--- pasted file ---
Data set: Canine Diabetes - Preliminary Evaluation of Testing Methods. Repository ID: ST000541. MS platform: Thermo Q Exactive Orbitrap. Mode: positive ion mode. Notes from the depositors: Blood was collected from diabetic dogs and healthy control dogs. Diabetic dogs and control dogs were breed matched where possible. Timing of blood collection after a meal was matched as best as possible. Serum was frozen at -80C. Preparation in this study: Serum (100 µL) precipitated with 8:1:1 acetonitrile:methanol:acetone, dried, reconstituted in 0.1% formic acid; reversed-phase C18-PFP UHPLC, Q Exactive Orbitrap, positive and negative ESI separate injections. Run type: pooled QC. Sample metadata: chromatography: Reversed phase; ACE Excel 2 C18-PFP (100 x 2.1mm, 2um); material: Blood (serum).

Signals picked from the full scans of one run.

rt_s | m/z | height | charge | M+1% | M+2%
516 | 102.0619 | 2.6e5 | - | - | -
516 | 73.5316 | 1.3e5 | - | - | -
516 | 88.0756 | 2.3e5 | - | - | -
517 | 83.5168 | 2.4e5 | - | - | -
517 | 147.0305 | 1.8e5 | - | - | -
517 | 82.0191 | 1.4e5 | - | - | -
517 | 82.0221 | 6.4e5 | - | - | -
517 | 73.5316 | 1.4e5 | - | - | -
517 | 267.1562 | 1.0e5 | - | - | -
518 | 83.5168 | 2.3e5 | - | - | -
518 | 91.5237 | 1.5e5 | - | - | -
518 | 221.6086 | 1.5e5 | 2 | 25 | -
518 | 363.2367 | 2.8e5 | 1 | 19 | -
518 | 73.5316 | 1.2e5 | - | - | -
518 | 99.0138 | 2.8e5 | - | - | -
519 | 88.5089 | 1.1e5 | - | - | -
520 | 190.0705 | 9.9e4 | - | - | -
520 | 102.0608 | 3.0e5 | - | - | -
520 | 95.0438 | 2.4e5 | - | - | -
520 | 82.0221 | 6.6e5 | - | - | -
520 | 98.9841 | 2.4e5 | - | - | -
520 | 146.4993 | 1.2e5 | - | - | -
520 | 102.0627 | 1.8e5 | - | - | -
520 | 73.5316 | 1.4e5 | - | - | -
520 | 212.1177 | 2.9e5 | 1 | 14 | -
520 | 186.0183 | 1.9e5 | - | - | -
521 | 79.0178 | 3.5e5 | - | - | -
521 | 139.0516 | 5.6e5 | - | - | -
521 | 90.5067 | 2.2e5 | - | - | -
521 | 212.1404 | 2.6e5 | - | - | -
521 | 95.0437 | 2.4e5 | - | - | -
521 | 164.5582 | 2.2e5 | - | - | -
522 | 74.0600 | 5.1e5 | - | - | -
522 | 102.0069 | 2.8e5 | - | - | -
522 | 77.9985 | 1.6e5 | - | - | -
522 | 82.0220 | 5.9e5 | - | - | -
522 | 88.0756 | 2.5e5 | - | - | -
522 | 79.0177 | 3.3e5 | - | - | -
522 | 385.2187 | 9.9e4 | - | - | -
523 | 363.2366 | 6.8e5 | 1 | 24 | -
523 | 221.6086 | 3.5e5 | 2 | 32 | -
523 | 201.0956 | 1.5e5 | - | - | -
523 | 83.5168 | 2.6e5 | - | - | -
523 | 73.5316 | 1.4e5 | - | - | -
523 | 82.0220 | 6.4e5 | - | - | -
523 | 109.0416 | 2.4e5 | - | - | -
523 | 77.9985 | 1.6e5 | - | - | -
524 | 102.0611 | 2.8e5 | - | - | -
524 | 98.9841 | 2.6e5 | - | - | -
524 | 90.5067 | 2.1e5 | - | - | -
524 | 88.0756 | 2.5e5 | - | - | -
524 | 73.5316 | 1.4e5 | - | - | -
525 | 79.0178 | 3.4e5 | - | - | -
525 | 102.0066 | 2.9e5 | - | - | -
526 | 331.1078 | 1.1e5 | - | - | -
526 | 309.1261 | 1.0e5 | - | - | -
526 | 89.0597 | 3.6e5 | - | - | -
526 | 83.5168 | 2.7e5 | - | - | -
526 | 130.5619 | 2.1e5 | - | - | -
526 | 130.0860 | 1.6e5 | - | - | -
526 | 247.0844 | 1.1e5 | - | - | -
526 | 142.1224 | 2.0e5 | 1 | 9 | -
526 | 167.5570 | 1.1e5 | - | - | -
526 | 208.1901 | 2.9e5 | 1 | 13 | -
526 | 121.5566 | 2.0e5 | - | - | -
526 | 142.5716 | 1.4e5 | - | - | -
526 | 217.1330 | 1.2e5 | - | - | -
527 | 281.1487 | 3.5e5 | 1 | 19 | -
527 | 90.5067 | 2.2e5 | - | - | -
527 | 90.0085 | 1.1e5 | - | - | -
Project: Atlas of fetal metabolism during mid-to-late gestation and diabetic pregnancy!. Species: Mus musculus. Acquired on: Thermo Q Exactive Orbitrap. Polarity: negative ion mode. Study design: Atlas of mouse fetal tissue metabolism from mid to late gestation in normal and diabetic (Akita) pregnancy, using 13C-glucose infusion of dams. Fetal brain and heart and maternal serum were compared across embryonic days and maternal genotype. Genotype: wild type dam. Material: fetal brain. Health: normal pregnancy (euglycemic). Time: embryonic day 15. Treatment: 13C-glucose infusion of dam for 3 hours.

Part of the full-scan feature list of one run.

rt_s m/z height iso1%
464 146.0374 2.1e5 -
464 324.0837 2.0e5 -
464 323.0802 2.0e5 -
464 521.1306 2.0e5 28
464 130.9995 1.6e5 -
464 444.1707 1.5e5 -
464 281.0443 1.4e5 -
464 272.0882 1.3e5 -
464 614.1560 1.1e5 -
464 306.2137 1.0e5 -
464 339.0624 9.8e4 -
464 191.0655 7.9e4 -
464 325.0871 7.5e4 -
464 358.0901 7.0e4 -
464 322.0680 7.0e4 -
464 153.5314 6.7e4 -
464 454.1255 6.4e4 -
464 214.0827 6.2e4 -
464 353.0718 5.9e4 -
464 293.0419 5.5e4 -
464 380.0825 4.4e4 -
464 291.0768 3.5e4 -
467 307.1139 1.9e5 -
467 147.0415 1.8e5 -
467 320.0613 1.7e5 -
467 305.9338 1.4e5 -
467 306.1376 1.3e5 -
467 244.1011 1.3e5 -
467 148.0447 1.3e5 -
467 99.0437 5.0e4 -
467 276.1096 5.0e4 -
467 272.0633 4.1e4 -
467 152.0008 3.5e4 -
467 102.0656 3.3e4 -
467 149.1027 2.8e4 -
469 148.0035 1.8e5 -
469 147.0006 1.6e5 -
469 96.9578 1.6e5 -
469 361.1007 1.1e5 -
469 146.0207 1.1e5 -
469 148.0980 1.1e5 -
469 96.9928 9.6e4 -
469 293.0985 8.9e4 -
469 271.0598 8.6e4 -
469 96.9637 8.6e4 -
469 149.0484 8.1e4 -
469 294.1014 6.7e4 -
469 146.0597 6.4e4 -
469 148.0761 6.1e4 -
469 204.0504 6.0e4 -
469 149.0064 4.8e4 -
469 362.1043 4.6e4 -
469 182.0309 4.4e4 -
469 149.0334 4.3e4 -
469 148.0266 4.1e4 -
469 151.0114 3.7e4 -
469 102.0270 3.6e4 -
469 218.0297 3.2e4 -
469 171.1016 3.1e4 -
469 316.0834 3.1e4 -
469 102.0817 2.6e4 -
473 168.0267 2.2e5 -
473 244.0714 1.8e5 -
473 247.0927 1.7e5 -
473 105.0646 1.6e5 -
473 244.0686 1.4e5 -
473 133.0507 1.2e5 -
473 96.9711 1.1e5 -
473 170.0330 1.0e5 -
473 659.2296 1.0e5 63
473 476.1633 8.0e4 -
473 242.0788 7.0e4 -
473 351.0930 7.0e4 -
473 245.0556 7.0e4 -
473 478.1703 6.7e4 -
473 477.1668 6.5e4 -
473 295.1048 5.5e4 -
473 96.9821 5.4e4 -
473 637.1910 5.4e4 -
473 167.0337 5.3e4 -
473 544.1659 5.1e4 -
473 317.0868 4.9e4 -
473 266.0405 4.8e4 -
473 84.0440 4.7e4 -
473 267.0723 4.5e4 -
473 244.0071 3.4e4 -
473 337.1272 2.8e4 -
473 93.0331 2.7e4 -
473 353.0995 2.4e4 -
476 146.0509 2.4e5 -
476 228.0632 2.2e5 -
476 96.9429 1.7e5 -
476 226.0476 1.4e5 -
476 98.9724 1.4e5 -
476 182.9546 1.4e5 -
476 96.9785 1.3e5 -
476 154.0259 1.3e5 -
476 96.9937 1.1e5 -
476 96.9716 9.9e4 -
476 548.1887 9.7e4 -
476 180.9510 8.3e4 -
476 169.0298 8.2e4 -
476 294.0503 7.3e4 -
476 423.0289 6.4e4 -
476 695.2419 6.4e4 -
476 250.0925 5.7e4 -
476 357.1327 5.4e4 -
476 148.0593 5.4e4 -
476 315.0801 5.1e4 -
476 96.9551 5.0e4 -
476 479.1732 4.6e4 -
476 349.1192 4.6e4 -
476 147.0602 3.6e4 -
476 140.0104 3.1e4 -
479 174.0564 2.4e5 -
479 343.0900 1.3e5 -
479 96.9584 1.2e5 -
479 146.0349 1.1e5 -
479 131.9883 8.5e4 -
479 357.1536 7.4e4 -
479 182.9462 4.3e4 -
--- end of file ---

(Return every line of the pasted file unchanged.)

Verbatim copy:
Data set: Canine Diabetes - Preliminary Evaluation of Testing Methods. Repository ID: ST000541. MS platform: Thermo Q Exactive Orbitrap. Mode: positive ion mode. Notes from the depositors: Blood was collected from diabetic dogs and healthy control dogs. Diabetic dogs and control dogs were breed matched where possible. Timing of blood collection after a meal was matched as best as possible. Serum was frozen at -80C. Preparation in this study: Serum (100 µL) precipitated with 8:1:1 acetonitrile:methanol:acetone, dried, reconstituted in 0.1% formic acid; reversed-phase C18-PFP UHPLC, Q Exactive Orbitrap, positive and negative ESI separate injections. Run type: pooled QC. Sample metadata: chromatography: Reversed phase; ACE Excel 2 C18-PFP (100 x 2.1mm, 2um); material: Blood (serum).

Signals picked from the full scans of one run.

rt_s | m/z | height | charge | M+1% | M+2%
516 | 102.0619 | 2.6e5 | - | - | -
516 | 73.5316 | 1.3e5 | - | - | -
516 | 88.0756 | 2.3e5 | - | - | -
517 | 83.5168 | 2.4e5 | - | - | -
517 | 147.0305 | 1.8e5 | - | - | -
517 | 82.0191 | 1.4e5 | - | - | -
517 | 82.0221 | 6.4e5 | - | - | -
517 | 73.5316 | 1.4e5 | - | - | -
517 | 267.1562 | 1.0e5 | - | - | -
518 | 83.5168 | 2.3e5 | - | - | -
518 | 91.5237 | 1.5e5 | - | - | -
518 | 221.6086 | 1.5e5 | 2 | 25 | -
518 | 363.2367 | 2.8e5 | 1 | 19 | -
518 | 73.5316 | 1.2e5 | - | - | -
518 | 99.0138 | 2.8e5 | - | - | -
519 | 88.5089 | 1.1e5 | - | - | -
520 | 190.0705 | 9.9e4 | - | - | -
520 | 102.0608 | 3.0e5 | - | - | -
520 | 95.0438 | 2.4e5 | - | - | -
520 | 82.0221 | 6.6e5 | - | - | -
520 | 98.9841 | 2.4e5 | - | - | -
520 | 146.4993 | 1.2e5 | - | - | -
520 | 102.0627 | 1.8e5 | - | - | -
520 | 73.5316 | 1.4e5 | - | - | -
520 | 212.1177 | 2.9e5 | 1 | 14 | -
520 | 186.0183 | 1.9e5 | - | - | -
521 | 79.0178 | 3.5e5 | - | - | -
521 | 139.0516 | 5.6e5 | - | - | -
521 | 90.5067 | 2.2e5 | - | - | -
521 | 212.1404 | 2.6e5 | - | - | -
521 | 95.0437 | 2.4e5 | - | - | -
521 | 164.5582 | 2.2e5 | - | - | -
522 | 74.0600 | 5.1e5 | - | - | -
522 | 102.0069 | 2.8e5 | - | - | -
522 | 77.9985 | 1.6e5 | - | - | -
522 | 82.0220 | 5.9e5 | - | - | -
522 | 88.0756 | 2.5e5 | - | - | -
522 | 79.0177 | 3.3e5 | - | - | -
522 | 385.2187 | 9.9e4 | - | - | -
523 | 363.2366 | 6.8e5 | 1 | 24 | -
523 | 221.6086 | 3.5e5 | 2 | 32 | -
523 | 201.0956 | 1.5e5 | - | - | -
523 | 83.5168 | 2.6e5 | - | - | -
523 | 73.5316 | 1.4e5 | - | - | -
523 | 82.0220 | 6.4e5 | - | - | -
523 | 109.0416 | 2.4e5 | - | - | -
523 | 77.9985 | 1.6e5 | - | - | -
524 | 102.0611 | 2.8e5 | - | - | -
524 | 98.9841 | 2.6e5 | - | - | -
524 | 90.5067 | 2.1e5 | - | - | -
524 | 88.0756 | 2.5e5 | - | - | -
524 | 73.5316 | 1.4e5 | - | - | -
525 | 79.0178 | 3.4e5 | - | - | -
525 | 102.0066 | 2.9e5 | - | - | -
526 | 331.1078 | 1.1e5 | - | - | -
526 | 309.1261 | 1.0e5 | - | - | -
526 | 89.0597 | 3.6e5 | - | - | -
526 | 83.5168 | 2.7e5 | - | - | -
526 | 130.5619 | 2.1e5 | - | - | -
526 | 130.0860 | 1.6e5 | - | - | -
526 | 247.0844 | 1.1e5 | - | - | -
526 | 142.1224 | 2.0e5 | 1 | 9 | -
526 | 167.5570 | 1.1e5 | - | - | -
526 | 208.1901 | 2.9e5 | 1 | 13 | -
526 | 121.5566 | 2.0e5 | - | - | -
526 | 142.5716 | 1.4e5 | - | - | -
526 | 217.1330 | 1.2e5 | - | - | -
527 | 281.1487 | 3.5e5 | 1 | 19 | -
527 | 90.5067 | 2.2e5 | - | - | -
527 | 90.0085 | 1.1e5 | - | - | -
Project: Atlas of fetal metabolism during mid-to-late gestation and diabetic pregnancy!. Species: Mus musculus. Acquired on: Thermo Q Exactive Orbitrap. Polarity: negative ion mode. Study design: Atlas of mouse fetal tissue metabolism from mid to late gestation in normal and diabetic (Akita) pregnancy, using 13C-glucose infusion of dams. Fetal brain and heart and maternal serum were compared across embryonic days and maternal genotype. Genotype: wild type dam. Material: fetal brain. Health: normal pregnancy (euglycemic). Time: embryonic day 15. Treatment: 13C-glucose infusion of dam for 3 hours.

Part of the full-scan feature list of one run.

rt_s m/z height iso1%
464 146.0374 2.1e5 -
464 324.0837 2.0e5 -
464 323.0802 2.0e5 -
464 521.1306 2.0e5 28
464 130.9995 1.6e5 -
464 444.1707 1.5e5 -
464 281.0443 1.4e5 -
464 272.0882 1.3e5 -
464 614.1560 1.1e5 -
464 306.2137 1.0e5 -
464 339.0624 9.8e4 -
464 191.0655 7.9e4 -
464 325.0871 7.5e4 -
464 358.0901 7.0e4 -
464 322.0680 7.0e4 -
464 153.5314 6.7e4 -
464 454.1255 6.4e4 -
464 214.0827 6.2e4 -
464 353.0718 5.9e4 -
464 293.0419 5.5e4 -
464 380.0825 4.4e4 -
464 291.0768 3.5e4 -
467 307.1139 1.9e5 -
467 147.0415 1.8e5 -
467 320.0613 1.7e5 -
467 305.9338 1.4e5 -
467 306.1376 1.3e5 -
467 244.1011 1.3e5 -
467 148.0447 1.3e5 -
467 99.0437 5.0e4 -
467 276.1096 5.0e4 -
467 272.0633 4.1e4 -
467 152.0008 3.5e4 -
467 102.0656 3.3e4 -
467 149.1027 2.8e4 -
469 148.0035 1.8e5 -
469 147.0006 1.6e5 -
469 96.9578 1.6e5 -
469 361.1007 1.1e5 -
469 146.0207 1.1e5 -
469 148.0980 1.1e5 -
469 96.9928 9.6e4 -
469 293.0985 8.9e4 -
469 271.0598 8.6e4 -
469 96.9637 8.6e4 -
469 149.0484 8.1e4 -
469 294.1014 6.7e4 -
469 146.0597 6.4e4 -
469 148.0761 6.1e4 -
469 204.0504 6.0e4 -
469 149.0064 4.8e4 -
469 362.1043 4.6e4 -
469 182.0309 4.4e4 -
469 149.0334 4.3e4 -
469 148.0266 4.1e4 -
469 151.0114 3.7e4 -
469 102.0270 3.6e4 -
469 218.0297 3.2e4 -
469 171.1016 3.1e4 -
469 316.0834 3.1e4 -
469 102.0817 2.6e4 -
473 168.0267 2.2e5 -
473 244.0714 1.8e5 -
473 247.0927 1.7e5 -
473 105.0646 1.6e5 -
473 244.0686 1.4e5 -
473 133.0507 1.2e5 -
473 96.9711 1.1e5 -
473 170.0330 1.0e5 -
473 659.2296 1.0e5 63
473 476.1633 8.0e4 -
473 242.0788 7.0e4 -
473 351.0930 7.0e4 -
473 245.0556 7.0e4 -
473 478.1703 6.7e4 -
473 477.1668 6.5e4 -
473 295.1048 5.5e4 -
473 96.9821 5.4e4 -
473 637.1910 5.4e4 -
473 167.0337 5.3e4 -
473 544.1659 5.1e4 -
473 317.0868 4.9e4 -
473 266.0405 4.8e4 -
473 84.0440 4.7e4 -
473 267.0723 4.5e4 -
473 244.0071 3.4e4 -
473 337.1272 2.8e4 -
473 93.0331 2.7e4 -
473 353.0995 2.4e4 -
476 146.0509 2.4e5 -
476 228.0632 2.2e5 -
476 96.9429 1.7e5 -
476 226.0476 1.4e5 -
476 98.9724 1.4e5 -
476 182.9546 1.4e5 -
476 96.9785 1.3e5 -
476 154.0259 1.3e5 -
476 96.9937 1.1e5 -
476 96.9716 9.9e4 -
476 548.1887 9.7e4 -
476 180.9510 8.3e4 -
476 169.0298 8.2e4 -
476 294.0503 7.3e4 -
476 423.0289 6.4e4 -
476 695.2419 6.4e4 -
476 250.0925 5.7e4 -
476 357.1327 5.4e4 -
476 148.0593 5.4e4 -
476 315.0801 5.1e4 -
476 96.9551 5.0e4 -
476 479.1732 4.6e4 -
476 349.1192 4.6e4 -
476 147.0602 3.6e4 -
476 140.0104 3.1e4 -
479 174.0564 2.4e5 -
479 343.0900 1.3e5 -
479 96.9584 1.2e5 -
479 146.0349 1.1e5 -
479 131.9883 8.5e4 -
479 357.1536 7.4e4 -
479 182.9462 4.3e4 -